Even simple mechanical engineering projects make use of VHDL design now. VHDL stands for VHSIC hardware description language, VHSIC being Very High Speed Integrated Circuitry. Basically, it’s a hardware design language used to describe electronic systems such as FPGAs (field-programmable gate arrays).
What does this have to do with RoHS WEEE legislation? Quite a lot as it happens, in so far as your bill of materials and obsolescence management goes. Due to the materials used in their construction, a large number of electronic components have been impacted by REACH and WEEE legislation; not least semiconductors – which are essential to VHDL design.
The WEEE directive targets several chemicals commonly used in areas like PCB design and firmware development. These are lead, mercury, cadmium, hexavalent chromium (Cr6+); PBB (Polybrominated biphenyls) and PBDE(Polyprominated diphenyl ether). These are being closely regulated, with a maximum allowable concentration of 1,000 PPM, or 0.1%, under the EU RoHS ruling.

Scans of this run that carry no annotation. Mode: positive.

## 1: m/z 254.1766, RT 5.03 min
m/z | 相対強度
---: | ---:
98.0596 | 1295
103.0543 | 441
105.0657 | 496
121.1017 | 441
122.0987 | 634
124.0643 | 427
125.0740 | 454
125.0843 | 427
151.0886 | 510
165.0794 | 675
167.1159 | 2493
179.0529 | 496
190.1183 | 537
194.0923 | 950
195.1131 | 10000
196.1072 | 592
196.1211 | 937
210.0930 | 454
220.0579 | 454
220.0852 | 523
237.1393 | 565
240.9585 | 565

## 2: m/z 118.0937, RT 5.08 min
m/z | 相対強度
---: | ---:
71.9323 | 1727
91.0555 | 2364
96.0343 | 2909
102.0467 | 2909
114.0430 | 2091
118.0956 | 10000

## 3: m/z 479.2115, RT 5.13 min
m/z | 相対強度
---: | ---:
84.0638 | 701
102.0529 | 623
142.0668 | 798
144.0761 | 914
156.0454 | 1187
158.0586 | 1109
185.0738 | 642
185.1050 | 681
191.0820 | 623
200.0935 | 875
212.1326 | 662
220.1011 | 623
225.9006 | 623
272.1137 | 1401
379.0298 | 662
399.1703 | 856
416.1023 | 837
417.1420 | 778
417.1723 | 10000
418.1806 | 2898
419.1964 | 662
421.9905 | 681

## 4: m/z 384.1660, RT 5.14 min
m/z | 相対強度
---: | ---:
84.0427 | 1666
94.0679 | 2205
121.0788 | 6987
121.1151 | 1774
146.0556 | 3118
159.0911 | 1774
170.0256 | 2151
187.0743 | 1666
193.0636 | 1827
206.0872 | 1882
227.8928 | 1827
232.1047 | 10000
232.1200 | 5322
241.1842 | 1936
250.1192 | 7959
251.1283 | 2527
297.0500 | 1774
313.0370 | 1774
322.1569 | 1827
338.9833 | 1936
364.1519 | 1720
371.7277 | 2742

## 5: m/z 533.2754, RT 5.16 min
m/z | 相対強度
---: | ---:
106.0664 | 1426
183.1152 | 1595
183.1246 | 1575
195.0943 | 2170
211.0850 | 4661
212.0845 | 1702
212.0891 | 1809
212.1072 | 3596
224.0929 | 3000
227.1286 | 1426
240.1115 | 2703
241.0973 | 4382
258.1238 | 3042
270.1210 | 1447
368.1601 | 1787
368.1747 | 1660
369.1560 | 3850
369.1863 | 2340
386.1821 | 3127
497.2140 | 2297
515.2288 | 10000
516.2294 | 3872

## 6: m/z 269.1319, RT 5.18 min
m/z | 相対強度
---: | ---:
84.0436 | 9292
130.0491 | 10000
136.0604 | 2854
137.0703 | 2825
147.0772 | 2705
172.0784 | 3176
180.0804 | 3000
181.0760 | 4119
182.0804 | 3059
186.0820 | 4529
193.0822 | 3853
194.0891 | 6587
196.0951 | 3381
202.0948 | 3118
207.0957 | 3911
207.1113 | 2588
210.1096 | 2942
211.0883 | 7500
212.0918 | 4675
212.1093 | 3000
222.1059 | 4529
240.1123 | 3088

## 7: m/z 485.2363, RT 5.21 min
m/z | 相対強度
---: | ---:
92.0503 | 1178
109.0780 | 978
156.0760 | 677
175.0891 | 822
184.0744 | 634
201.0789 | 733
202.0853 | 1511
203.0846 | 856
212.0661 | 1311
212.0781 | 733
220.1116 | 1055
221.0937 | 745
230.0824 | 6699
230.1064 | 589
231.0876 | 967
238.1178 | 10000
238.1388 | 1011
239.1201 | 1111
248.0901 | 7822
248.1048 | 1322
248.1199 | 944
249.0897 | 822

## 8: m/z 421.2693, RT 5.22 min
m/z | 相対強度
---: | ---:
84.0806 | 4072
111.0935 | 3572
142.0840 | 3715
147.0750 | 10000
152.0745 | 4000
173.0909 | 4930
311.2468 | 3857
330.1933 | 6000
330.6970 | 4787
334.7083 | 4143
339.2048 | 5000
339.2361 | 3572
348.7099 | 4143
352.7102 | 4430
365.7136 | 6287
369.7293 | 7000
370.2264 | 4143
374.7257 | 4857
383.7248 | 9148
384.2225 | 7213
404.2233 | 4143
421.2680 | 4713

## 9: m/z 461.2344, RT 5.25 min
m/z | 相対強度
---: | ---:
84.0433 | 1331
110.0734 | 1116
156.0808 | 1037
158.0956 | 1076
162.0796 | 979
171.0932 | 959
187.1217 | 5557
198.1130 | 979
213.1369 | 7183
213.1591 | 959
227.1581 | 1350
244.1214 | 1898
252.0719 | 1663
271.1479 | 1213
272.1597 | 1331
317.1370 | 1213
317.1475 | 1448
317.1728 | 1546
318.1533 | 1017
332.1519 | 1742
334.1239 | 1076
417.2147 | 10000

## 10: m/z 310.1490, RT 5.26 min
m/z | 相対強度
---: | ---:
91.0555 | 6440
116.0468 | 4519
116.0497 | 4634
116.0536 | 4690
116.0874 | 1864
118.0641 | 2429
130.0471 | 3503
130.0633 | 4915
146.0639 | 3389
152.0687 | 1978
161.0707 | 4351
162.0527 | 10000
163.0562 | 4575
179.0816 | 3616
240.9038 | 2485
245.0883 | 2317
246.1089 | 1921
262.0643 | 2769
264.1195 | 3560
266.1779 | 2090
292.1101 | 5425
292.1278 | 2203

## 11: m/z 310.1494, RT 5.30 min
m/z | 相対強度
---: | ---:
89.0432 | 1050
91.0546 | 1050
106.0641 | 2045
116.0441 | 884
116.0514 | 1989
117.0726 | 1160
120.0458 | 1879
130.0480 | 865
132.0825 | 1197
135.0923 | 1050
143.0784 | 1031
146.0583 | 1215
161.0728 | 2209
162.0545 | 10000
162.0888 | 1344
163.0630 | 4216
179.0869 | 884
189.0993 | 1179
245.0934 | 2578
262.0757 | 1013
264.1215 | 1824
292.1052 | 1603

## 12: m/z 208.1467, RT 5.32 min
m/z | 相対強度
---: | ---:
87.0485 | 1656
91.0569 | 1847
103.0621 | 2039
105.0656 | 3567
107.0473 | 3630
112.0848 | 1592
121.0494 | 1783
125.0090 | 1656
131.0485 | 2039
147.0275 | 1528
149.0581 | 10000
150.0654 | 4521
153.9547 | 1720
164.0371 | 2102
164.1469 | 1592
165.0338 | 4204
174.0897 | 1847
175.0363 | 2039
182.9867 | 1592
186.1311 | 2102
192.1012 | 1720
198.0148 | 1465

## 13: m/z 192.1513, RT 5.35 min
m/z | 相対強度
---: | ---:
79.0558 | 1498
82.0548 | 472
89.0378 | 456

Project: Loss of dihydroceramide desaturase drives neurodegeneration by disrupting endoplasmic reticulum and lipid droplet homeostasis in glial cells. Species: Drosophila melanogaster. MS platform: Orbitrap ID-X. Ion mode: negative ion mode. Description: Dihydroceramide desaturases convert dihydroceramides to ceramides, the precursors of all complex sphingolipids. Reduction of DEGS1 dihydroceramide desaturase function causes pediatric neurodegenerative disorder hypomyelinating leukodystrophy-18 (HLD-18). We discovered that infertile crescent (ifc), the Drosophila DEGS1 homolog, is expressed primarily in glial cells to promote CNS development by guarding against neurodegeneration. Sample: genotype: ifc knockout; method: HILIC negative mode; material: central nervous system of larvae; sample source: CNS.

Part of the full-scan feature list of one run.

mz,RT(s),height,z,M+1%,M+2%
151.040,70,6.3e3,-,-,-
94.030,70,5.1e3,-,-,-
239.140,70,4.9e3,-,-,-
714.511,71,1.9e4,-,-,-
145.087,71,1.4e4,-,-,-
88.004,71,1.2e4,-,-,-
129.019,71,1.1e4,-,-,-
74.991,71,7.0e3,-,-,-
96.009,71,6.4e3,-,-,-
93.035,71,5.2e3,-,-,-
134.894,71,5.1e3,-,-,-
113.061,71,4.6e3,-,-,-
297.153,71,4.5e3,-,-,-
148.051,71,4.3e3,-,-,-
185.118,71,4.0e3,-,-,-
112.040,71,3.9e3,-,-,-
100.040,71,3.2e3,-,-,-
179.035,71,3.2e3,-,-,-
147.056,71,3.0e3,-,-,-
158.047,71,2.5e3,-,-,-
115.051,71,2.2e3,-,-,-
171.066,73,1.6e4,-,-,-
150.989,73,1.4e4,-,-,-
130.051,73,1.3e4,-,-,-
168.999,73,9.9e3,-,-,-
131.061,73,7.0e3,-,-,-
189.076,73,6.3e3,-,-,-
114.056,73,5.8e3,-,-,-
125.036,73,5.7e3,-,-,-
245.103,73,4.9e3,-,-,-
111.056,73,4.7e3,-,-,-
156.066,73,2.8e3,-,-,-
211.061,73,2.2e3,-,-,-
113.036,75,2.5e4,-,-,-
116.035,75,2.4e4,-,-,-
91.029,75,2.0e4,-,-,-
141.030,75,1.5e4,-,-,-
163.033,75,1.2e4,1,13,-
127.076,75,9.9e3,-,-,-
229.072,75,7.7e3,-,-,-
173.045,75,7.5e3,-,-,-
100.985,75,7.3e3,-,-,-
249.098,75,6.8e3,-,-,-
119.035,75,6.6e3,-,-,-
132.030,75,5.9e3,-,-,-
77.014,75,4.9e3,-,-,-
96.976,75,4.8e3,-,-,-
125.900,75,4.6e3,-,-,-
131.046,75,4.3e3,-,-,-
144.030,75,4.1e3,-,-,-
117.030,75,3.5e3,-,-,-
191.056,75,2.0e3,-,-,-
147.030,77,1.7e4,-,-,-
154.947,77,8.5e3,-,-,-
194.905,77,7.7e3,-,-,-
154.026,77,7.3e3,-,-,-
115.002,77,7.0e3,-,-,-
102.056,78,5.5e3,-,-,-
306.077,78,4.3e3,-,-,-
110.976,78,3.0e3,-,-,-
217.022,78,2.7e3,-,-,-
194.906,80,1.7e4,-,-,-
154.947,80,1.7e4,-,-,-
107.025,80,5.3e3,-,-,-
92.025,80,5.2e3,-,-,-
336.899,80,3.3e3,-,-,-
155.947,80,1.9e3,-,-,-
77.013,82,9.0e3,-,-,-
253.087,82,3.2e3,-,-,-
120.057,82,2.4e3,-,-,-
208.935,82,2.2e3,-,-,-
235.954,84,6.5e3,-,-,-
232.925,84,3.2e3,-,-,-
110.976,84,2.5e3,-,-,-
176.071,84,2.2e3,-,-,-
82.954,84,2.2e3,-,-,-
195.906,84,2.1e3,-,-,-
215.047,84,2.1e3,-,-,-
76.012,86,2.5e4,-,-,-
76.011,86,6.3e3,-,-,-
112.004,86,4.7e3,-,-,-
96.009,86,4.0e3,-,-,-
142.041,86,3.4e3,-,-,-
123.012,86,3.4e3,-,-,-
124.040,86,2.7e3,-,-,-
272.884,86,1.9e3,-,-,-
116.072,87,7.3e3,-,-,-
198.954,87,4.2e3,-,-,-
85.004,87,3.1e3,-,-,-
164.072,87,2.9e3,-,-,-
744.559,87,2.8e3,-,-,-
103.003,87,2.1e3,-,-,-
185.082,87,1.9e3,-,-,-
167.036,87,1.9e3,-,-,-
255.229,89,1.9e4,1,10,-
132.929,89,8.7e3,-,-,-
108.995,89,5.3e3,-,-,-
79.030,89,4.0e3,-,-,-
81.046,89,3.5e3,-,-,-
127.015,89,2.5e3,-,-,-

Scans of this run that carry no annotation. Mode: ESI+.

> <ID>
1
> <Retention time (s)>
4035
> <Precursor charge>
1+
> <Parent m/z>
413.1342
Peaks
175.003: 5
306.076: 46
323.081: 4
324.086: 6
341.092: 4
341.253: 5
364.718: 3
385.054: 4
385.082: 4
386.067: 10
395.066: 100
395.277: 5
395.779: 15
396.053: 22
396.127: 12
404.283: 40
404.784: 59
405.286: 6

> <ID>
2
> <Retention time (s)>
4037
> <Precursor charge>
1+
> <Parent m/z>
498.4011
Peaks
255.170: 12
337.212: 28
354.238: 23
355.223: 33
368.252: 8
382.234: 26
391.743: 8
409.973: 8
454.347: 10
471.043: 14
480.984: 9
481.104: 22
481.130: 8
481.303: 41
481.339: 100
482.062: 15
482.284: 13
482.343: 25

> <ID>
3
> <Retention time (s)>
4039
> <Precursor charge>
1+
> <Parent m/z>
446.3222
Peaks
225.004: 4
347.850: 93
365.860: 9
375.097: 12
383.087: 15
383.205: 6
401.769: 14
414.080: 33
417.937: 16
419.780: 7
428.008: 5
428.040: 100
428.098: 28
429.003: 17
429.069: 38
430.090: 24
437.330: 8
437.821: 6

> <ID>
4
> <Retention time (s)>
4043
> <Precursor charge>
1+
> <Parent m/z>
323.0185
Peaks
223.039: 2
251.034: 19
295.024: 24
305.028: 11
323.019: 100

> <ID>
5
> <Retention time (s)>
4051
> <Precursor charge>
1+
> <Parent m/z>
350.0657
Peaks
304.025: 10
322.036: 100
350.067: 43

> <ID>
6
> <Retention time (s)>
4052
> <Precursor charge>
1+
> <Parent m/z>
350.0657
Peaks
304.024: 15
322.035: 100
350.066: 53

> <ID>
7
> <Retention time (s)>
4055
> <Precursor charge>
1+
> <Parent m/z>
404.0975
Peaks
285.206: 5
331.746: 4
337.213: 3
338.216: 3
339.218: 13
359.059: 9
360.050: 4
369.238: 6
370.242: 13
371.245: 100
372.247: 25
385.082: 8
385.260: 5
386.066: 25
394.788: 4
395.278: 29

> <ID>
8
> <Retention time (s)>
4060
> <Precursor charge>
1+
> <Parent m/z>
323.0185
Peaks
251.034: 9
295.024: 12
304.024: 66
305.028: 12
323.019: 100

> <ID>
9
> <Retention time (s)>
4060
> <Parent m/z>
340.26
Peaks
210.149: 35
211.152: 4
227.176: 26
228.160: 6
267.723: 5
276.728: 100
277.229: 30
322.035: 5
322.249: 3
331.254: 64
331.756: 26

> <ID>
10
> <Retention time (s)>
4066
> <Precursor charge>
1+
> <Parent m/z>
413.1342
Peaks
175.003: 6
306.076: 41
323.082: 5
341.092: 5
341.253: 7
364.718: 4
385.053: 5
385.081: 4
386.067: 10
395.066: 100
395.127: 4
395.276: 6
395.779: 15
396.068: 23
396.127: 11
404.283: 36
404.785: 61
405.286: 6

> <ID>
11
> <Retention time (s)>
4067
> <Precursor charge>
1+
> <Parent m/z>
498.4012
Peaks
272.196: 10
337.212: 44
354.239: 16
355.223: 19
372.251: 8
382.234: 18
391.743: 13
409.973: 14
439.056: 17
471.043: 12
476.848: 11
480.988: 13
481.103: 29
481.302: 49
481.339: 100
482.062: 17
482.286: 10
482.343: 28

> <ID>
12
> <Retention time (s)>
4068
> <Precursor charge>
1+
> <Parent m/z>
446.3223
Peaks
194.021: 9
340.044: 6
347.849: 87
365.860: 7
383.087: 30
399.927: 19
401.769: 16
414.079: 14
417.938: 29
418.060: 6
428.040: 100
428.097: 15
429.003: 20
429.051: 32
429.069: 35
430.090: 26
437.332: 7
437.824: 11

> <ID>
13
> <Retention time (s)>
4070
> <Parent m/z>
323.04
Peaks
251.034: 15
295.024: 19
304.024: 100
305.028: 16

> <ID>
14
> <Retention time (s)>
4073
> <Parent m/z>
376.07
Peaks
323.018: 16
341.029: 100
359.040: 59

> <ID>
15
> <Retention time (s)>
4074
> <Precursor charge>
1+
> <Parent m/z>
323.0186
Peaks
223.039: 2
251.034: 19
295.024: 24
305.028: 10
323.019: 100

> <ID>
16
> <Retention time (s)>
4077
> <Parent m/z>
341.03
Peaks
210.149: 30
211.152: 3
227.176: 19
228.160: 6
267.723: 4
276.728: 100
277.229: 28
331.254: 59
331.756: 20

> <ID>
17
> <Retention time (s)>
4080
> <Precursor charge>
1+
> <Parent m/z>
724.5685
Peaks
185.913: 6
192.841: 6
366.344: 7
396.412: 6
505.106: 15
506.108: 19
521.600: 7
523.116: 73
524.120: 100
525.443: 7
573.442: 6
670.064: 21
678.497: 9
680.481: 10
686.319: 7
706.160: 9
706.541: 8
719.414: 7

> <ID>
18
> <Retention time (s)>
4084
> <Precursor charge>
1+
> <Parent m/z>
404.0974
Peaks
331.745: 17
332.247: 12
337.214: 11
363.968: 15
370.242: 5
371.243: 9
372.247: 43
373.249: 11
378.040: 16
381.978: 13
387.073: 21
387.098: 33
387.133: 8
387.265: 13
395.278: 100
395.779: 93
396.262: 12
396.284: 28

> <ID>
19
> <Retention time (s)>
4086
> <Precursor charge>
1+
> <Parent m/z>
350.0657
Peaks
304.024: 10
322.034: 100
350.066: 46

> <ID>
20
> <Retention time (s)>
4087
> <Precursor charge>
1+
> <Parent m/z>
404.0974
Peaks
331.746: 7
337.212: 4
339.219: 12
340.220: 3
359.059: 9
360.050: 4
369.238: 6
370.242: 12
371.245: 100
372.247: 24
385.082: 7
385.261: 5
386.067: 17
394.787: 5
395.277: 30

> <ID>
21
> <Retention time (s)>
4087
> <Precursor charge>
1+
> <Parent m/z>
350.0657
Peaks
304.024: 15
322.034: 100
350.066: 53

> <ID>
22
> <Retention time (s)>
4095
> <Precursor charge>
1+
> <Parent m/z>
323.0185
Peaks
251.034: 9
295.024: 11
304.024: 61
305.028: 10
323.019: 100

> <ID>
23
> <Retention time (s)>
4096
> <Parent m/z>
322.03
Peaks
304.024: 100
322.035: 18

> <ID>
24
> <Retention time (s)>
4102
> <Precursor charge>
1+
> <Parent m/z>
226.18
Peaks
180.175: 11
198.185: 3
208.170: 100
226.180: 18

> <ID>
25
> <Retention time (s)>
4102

Countries outside the EU, such as Canada and the US, do not have federal regulations banning these substances from electronics components yet. However, conscious of the need for environmental compliance – and the need to maintain trading relations with EU countries – they have started introducing restrictions, in particular the use of lead. For example, tin lead (SnPb) was, until recently, a common material in component finishes. However, since 2007, when the RoHS directive came into force, non-lead finishes have been introduced by many component manufacturers, especially those with an international profile.
Balancing complex system design work against RoHS directives can be a nightmare. We at Enventure Technologies can help you every step of the way, from obsolescence management to embedded firmware development.